In the onSubmitted callback for the TextField, call the addCategories function and pass in the category from the text input retrieved from the user. You can add a bit of styling to the TextField widget to make it look better on the screen.

....
    const SizedBox(height: 64),
    const Text(
      'Enter the Category and press enter to add it.',
      style: TextStyle(
        fontSize: 18,
        fontWeight: FontWeight.w500,
      ),
    ),
    const SizedBox(height: 16),
    TextField(
        onSubmitted: (category) {
            addCategories(category);
          },
        cursorColor: Colors.black,
        decoration: InputDecoration(
          labelText: 'Enter Category Name',
          hintText: 'Enter Category Name',
          labelStyle: TextStyle(color: Colors.black),
          enabledBorder: OutlineInputBorder(
          borderRadius: BorderRadius.circular(16),
          ),
          focusedBorder: OutlineInputBorder(
            borderRadius: BorderRadius.circular(16),
          ),
        ),    
      ),
....

With these added, we’re good to go! Let’s test run our application. Run the command below to run the app.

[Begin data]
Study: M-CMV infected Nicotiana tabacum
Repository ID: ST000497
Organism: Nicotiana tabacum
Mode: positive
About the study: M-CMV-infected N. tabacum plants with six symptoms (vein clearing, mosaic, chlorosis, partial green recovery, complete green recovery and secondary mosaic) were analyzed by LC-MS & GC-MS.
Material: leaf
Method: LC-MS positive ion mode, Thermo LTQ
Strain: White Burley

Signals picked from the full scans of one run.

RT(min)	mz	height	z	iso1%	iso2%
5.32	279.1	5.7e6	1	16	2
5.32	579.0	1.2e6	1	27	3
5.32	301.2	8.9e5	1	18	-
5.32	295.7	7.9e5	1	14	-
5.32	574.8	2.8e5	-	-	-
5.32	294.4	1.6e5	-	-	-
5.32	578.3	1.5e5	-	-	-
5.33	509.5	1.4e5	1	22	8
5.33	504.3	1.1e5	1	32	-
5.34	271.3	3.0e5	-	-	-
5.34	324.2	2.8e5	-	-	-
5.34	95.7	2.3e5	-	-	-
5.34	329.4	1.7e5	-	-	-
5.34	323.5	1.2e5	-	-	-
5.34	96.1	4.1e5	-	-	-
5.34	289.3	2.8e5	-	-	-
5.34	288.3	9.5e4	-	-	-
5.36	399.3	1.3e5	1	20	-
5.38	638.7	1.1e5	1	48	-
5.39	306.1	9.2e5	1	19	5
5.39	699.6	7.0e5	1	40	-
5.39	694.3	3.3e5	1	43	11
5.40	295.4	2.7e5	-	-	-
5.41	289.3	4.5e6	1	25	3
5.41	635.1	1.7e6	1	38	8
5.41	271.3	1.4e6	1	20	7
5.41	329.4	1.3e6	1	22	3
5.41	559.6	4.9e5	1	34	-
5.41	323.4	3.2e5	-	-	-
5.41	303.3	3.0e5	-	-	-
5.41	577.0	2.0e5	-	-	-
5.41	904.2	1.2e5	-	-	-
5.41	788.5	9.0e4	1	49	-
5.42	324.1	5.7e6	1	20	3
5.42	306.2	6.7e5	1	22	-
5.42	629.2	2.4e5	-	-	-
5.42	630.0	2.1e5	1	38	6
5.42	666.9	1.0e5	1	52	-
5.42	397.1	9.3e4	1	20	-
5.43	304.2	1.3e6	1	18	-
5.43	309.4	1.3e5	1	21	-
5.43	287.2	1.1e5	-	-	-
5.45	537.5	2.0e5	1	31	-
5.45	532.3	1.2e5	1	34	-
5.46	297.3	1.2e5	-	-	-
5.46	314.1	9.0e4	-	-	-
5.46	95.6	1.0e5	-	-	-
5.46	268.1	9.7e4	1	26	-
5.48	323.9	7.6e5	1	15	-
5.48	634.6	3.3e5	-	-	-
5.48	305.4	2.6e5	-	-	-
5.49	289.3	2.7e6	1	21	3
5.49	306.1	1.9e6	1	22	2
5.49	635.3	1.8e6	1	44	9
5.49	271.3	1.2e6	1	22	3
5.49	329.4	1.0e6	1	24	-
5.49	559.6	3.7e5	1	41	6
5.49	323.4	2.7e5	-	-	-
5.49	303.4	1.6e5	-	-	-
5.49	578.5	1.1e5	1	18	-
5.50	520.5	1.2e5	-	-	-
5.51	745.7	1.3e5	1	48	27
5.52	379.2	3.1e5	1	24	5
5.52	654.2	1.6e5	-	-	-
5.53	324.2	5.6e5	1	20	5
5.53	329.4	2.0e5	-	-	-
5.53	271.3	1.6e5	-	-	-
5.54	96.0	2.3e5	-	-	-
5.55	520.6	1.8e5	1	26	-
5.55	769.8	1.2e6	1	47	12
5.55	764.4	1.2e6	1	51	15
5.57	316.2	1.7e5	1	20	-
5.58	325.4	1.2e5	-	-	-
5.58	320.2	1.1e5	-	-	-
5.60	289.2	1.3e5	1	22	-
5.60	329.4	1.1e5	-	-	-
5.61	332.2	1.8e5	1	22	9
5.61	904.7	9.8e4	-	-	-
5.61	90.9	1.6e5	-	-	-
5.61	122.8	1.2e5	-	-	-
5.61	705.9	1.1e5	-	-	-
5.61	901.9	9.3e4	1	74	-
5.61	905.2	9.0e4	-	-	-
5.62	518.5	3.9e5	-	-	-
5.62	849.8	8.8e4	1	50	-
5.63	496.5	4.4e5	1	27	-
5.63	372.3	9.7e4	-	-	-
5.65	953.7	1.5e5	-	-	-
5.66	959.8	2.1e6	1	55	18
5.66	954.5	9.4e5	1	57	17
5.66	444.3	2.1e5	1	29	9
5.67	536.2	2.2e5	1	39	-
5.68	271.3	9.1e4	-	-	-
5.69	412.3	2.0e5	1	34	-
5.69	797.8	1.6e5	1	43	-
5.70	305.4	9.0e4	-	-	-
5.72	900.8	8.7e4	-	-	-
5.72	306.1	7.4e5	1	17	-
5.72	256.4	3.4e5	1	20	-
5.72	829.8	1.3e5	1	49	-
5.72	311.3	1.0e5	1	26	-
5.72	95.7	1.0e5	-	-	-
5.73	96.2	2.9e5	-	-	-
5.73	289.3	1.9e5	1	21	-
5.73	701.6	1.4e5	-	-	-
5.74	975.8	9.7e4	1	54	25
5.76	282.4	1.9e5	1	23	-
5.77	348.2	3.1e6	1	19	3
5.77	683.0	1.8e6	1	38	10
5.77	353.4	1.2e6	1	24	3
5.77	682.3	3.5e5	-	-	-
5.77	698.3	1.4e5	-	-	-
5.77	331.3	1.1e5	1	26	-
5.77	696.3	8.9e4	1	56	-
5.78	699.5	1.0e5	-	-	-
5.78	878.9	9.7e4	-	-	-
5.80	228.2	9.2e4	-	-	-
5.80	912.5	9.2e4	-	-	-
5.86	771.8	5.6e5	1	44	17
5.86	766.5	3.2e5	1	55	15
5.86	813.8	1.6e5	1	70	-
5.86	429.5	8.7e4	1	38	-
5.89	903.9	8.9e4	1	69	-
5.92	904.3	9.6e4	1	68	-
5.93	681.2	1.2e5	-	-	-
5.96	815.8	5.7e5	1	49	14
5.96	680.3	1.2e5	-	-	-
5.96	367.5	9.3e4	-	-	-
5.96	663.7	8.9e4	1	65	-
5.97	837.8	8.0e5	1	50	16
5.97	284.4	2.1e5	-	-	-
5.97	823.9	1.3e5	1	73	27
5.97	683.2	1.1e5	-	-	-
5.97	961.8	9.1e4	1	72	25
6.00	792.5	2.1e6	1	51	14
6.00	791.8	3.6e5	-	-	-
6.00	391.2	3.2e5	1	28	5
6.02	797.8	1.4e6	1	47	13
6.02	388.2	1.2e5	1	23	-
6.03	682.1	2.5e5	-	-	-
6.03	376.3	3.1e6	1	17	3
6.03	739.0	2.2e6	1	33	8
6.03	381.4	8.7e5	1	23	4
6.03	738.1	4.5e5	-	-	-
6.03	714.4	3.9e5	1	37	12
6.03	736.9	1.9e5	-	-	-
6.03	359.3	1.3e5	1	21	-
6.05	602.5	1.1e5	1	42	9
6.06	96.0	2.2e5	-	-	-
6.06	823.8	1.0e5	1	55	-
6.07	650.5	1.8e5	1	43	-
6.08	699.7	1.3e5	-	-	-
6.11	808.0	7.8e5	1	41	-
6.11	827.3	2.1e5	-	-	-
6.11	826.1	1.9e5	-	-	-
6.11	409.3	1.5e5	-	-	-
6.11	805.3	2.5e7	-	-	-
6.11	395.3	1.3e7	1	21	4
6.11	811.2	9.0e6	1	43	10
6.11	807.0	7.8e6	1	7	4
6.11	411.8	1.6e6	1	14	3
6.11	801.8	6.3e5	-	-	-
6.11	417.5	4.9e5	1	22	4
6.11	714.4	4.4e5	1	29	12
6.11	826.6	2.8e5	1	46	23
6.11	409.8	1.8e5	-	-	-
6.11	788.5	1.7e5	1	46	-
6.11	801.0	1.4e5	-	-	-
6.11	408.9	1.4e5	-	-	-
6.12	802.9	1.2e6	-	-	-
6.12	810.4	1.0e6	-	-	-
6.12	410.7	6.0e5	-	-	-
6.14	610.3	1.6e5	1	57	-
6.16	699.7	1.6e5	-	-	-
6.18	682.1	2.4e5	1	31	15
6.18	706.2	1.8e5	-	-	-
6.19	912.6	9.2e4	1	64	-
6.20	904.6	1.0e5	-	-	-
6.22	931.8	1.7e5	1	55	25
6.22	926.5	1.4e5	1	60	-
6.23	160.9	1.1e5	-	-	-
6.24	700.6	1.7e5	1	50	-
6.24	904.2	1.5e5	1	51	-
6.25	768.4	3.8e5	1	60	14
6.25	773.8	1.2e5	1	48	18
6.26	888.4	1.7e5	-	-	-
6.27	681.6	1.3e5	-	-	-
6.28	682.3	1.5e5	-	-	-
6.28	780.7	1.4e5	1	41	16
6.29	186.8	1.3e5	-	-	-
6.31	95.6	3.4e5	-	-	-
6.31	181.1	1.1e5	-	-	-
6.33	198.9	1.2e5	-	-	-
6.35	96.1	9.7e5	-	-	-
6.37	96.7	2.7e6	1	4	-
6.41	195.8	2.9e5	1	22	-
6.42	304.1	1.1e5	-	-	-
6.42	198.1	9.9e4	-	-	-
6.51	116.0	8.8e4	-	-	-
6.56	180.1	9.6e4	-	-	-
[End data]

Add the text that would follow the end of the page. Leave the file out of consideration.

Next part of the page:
flutter run

Here is the result below:

Various categories displayed with box for entering a category
Chip widget in use

Check out the full code for the sample application here.

Conclusion

Hurray! You’ve done well reaching this section. You’ve learned what the Chip widget is, the various types of Chip widgets, the various properties it exposes and how, together, we’ve built a sample application that shows the Chip widget in use and how it can greatly aid in our development. Now you can confidently make use of it in your applications.

If you have any questions, feel free to reach out to me via any of my social media platforms. I’ll be glad to assist and answer any questions. Till I write to you again, happy Fluttering.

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David Adegoke Well known for his skills and dynamic leadership, David has led development teams building and deploying great products. He is passionate about helping people learn mobile development with Flutter and the leadership strategies they need to succeed regardless of their background. As he says, "You just have to be consistent and intentional to make it."